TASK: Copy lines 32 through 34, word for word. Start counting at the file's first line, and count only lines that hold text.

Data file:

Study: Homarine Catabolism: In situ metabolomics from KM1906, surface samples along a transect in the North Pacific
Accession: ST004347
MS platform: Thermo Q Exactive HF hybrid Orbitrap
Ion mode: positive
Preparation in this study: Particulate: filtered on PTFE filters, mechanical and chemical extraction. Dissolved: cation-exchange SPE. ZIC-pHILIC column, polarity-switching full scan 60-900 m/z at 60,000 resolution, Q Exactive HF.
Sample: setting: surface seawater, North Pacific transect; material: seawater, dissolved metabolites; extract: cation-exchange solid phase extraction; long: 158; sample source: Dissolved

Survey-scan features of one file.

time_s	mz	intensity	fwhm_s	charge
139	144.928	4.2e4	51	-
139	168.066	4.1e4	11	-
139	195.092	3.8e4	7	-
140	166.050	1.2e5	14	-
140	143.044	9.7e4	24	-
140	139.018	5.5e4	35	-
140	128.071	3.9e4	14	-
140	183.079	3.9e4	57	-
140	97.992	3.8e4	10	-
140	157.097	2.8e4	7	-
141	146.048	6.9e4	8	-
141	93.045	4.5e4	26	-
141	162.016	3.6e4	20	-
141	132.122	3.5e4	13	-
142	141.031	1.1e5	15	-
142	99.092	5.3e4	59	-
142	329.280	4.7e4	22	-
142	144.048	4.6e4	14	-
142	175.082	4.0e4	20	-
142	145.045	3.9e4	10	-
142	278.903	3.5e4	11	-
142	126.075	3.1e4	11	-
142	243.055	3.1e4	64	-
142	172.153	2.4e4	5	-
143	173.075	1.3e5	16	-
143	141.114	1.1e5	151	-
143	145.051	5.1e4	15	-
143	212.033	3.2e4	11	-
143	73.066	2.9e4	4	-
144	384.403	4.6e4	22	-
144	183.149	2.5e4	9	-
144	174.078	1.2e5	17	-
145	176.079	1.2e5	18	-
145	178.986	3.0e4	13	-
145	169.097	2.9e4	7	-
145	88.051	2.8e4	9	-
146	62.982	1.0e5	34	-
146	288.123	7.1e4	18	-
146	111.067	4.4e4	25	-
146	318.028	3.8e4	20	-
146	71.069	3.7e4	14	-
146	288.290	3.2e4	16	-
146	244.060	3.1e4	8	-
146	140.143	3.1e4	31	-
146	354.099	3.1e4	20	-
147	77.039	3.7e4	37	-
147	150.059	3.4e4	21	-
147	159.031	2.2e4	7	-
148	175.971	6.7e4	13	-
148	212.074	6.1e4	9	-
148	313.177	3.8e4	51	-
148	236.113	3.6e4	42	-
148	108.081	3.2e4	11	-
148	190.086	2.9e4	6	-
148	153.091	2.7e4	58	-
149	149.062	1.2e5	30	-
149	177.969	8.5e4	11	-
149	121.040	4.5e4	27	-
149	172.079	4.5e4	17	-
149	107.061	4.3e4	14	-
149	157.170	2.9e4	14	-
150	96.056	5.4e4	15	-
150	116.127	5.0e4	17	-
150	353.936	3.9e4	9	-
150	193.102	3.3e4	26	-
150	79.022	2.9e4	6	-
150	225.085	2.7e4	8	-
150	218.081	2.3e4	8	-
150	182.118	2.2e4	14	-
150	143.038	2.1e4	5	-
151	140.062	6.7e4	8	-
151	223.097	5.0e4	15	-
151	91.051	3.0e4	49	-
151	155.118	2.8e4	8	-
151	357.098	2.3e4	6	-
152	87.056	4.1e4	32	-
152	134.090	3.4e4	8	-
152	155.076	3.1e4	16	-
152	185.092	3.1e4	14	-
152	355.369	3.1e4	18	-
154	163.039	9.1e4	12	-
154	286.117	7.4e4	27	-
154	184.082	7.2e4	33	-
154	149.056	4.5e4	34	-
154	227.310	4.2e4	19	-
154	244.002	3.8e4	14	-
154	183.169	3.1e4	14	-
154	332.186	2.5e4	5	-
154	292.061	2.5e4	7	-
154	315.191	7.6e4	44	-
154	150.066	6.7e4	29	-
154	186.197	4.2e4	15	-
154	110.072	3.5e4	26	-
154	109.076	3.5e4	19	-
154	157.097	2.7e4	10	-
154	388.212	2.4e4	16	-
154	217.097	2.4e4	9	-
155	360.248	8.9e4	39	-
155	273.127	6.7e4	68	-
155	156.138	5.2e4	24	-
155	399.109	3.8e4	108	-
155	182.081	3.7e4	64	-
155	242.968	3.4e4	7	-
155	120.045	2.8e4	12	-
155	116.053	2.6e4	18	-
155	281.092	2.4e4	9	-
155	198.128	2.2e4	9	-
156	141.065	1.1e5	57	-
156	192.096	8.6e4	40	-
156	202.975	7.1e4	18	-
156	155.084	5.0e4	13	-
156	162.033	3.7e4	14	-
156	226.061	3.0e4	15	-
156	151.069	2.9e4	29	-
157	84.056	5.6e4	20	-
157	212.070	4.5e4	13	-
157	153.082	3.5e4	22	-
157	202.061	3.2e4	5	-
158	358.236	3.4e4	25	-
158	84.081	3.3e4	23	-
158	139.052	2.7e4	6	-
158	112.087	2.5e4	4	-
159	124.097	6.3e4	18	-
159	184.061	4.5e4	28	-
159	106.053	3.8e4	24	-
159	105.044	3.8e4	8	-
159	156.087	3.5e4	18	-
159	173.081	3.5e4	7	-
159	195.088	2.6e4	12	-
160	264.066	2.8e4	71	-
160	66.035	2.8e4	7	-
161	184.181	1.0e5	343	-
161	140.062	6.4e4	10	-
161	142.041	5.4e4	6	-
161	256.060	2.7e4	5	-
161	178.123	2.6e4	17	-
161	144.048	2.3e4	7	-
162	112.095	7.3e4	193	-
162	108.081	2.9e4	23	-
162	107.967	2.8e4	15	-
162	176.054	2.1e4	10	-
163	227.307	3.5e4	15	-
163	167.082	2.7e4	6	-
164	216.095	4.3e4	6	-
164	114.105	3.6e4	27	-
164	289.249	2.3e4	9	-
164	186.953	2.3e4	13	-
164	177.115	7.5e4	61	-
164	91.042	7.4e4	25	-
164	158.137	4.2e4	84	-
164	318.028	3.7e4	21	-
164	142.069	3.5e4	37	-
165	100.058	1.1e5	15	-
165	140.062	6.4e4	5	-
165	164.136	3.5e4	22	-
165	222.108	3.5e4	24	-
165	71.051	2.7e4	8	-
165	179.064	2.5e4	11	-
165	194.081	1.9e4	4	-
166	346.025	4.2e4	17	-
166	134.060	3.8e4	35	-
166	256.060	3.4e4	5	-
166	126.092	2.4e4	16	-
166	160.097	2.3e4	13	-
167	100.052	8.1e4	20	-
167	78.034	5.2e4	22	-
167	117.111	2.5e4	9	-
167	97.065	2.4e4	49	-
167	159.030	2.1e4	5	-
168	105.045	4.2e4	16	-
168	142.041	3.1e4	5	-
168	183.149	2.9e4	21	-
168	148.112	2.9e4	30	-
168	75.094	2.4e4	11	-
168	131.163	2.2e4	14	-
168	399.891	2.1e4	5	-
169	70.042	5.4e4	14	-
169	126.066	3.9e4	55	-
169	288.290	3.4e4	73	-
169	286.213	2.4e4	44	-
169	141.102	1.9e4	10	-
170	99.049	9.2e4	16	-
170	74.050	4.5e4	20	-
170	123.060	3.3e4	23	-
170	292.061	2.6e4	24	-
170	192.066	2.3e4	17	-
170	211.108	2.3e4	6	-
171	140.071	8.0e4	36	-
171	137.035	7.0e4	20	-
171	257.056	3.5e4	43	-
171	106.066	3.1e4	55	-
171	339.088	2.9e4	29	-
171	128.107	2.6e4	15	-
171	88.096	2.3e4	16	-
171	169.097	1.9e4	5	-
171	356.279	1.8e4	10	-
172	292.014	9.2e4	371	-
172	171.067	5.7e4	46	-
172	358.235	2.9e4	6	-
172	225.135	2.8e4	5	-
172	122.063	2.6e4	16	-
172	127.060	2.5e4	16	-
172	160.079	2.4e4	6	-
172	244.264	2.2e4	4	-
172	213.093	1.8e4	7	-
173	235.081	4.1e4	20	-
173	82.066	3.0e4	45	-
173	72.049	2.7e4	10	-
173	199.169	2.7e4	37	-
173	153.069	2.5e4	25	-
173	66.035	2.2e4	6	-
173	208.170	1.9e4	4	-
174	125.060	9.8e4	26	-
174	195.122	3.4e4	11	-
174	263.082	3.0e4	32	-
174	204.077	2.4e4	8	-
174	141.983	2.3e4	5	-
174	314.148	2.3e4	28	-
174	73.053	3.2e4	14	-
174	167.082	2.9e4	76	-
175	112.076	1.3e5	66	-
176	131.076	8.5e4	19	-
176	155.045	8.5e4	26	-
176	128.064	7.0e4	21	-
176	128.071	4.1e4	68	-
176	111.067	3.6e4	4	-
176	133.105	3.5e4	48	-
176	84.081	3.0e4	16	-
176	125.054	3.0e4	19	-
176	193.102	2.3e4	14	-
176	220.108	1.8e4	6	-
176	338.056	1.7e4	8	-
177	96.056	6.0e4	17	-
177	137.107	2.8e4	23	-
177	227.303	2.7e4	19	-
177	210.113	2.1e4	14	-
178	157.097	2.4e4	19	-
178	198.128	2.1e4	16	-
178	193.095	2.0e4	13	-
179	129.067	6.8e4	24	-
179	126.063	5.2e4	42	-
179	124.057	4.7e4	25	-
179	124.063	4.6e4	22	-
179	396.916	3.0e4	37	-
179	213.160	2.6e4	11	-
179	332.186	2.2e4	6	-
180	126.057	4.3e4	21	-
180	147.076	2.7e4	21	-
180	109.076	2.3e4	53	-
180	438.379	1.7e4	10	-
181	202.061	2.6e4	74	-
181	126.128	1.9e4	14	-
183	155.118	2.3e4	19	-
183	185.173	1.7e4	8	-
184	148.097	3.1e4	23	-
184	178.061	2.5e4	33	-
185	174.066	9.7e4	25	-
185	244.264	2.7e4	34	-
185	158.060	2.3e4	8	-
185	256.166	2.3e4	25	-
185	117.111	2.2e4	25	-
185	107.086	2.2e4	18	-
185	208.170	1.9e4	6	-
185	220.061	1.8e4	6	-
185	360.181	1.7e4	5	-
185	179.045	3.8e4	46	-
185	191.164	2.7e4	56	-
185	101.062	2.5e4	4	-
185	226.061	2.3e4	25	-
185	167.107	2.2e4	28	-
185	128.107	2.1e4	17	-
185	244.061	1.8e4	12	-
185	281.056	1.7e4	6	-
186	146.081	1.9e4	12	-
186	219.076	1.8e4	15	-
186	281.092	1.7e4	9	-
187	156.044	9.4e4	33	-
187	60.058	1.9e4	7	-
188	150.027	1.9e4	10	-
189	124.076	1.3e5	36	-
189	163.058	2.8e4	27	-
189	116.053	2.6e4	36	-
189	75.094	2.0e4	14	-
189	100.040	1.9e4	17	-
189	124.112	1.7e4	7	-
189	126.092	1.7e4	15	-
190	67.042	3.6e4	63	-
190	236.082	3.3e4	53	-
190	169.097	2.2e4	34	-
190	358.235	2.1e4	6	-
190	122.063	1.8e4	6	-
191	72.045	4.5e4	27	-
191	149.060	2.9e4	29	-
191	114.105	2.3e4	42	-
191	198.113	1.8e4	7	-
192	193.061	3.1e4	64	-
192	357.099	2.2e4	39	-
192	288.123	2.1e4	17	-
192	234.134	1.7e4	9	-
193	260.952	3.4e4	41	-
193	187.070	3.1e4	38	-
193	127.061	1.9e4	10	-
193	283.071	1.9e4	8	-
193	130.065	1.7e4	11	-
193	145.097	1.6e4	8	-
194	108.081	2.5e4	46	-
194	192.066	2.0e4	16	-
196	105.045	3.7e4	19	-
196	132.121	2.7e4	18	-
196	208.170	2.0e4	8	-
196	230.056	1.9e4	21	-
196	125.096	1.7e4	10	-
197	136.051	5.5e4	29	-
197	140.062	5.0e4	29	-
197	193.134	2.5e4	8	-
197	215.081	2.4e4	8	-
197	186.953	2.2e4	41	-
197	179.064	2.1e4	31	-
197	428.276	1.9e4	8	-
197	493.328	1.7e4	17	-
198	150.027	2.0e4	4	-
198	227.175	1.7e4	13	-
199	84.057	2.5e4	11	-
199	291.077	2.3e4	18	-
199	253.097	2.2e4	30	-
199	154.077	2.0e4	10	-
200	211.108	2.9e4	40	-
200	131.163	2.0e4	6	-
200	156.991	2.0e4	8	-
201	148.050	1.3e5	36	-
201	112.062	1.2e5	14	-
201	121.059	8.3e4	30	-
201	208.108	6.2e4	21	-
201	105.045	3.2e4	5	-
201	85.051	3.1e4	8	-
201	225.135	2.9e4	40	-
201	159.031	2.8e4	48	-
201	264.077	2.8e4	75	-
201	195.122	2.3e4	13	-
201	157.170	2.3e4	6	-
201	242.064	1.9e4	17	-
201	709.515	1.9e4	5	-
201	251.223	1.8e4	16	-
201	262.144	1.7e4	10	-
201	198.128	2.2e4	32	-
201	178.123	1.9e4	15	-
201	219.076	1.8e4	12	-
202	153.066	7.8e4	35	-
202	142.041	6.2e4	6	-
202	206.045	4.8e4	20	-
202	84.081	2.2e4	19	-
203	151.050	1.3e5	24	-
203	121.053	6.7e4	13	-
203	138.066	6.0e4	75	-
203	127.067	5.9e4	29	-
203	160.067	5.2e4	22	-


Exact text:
142	172.153	2.4e4	5	-
143	173.075	1.3e5	16	-
143	141.114	1.1e5	151	-